Quick Review: Facebook Paper [Video]


What is Facebook Paper? It’s a little hard to pin down. Is it an enhanced newsfeed? A pretty, magazine-style newsreader? A total replacement for the traditional Facebook iOS app? The short answer is that it’s a little of all of those things, but it could just be the Facebook app we have all been waiting for.

Paper’s functionality is at first hidden under a layer of gloss. A guided startup has a gentle female voice telling us how to set up our feed and use the app’s various functions. Down the road, when a function is uncovered for the first time she will pop up again. It’s a nice introduction and it gets the user accustomed to navigating the interface, which turns out to be dead simple.

Swipe to the left to cycle through various feeds, swipe up to open a feed item or story (swipe up again to expand the story), swipe down to close (swipe down again to open the settings menu), and so on. The experience is enhanced by accelerometer-aided photo exploration (hi-res photos can be panned by tilting the handset).

As far as those feeds go, Facebook provides a variety of collections for everything from breaking news and tech to lifestyle and sports. They provide a solid list of articles from bigger sources like the New York Times as well as smaller outlets and blogs. If there is one drawback, Facebook offers no customization of feeds. Sorry, you won’t be adding your favorite site to the list.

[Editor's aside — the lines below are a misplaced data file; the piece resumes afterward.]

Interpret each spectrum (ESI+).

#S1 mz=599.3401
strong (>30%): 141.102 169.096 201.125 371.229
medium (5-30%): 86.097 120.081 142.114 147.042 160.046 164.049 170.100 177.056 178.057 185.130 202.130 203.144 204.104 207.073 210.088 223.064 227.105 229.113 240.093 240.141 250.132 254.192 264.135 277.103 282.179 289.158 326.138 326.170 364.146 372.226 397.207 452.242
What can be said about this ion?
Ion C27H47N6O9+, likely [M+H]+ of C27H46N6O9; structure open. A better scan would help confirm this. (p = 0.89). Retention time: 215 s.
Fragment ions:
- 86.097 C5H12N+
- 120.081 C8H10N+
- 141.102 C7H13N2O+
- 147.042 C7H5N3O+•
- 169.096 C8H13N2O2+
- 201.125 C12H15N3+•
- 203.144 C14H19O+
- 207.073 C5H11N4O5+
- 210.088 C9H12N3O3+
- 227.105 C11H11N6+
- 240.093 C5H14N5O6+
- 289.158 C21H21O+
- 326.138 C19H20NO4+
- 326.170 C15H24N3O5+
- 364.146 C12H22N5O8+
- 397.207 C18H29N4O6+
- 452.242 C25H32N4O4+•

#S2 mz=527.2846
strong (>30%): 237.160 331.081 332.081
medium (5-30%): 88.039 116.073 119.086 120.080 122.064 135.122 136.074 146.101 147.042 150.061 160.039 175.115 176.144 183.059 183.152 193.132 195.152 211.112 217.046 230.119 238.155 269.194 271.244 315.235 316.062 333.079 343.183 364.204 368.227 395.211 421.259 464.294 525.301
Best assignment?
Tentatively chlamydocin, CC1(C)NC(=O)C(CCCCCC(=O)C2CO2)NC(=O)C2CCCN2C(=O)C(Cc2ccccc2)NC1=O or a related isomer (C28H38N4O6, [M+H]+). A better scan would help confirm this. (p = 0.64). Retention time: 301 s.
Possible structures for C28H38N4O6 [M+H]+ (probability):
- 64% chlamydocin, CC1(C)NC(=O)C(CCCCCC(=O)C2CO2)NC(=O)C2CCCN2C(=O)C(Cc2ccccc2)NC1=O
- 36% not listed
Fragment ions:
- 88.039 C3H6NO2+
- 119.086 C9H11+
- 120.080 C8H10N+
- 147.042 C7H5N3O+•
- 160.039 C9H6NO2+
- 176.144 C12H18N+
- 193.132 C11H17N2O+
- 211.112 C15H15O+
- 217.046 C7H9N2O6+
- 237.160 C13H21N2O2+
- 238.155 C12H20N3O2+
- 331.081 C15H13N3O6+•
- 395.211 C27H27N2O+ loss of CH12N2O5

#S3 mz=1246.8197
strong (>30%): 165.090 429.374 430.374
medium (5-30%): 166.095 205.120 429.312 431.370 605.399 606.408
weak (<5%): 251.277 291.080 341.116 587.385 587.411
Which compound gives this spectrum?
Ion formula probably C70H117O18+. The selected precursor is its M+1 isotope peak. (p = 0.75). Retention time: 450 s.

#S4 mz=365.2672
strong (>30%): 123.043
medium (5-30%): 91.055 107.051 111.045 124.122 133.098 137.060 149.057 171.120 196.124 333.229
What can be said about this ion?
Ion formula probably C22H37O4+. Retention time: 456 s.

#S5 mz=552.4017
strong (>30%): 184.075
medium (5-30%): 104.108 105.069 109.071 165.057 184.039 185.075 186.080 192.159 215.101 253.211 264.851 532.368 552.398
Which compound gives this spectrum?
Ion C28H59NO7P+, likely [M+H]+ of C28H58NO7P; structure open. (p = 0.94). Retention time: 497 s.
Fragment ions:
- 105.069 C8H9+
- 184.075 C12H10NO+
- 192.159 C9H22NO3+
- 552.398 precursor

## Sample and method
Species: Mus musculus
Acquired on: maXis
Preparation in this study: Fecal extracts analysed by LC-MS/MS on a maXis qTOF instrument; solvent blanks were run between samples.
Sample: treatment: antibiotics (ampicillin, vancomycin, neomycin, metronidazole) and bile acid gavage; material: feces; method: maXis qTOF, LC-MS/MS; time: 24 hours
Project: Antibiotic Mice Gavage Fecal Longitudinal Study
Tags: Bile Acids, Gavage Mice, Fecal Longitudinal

Articles first appear as a brief preview along the bottom (or top, if featured) of the screen, and can be expanded with a tap or a swipe to provide a more complete snippet. A second swipe will expand the article further to its original source.

And the app carries all the functionality of the stock Facebook app (for the most part), though it might not seem that way at first. It takes a bit of digging to uncover all of Facebook’s functionality, but main features like messages, notifications, and friend requests are always present along the top of the screen.

You won’t be able to dive as deeply into Facebook as you could on the desktop or other mobile apps, but the experience is fitting. Paper is great for mobile, providing easy access to the stories you want and allowing enough levels of interaction (sharing, commenting, and posting) to keep the app from becoming one dimensional. Paper is not the app you want if you plan on managing a page or creating events, but it is more than suitable for the average user on the go looking to kill a few minutes of time.

At its core, Paper reminds us of Facebook Home, the Android app and homescreen replacement app that took a similar approach. Visual content is emphasized. Navigation is crisp and intuitive. Unlike the ill-fated Home, however, Paper looks to have a real chance at becoming the main Facebook app for many users.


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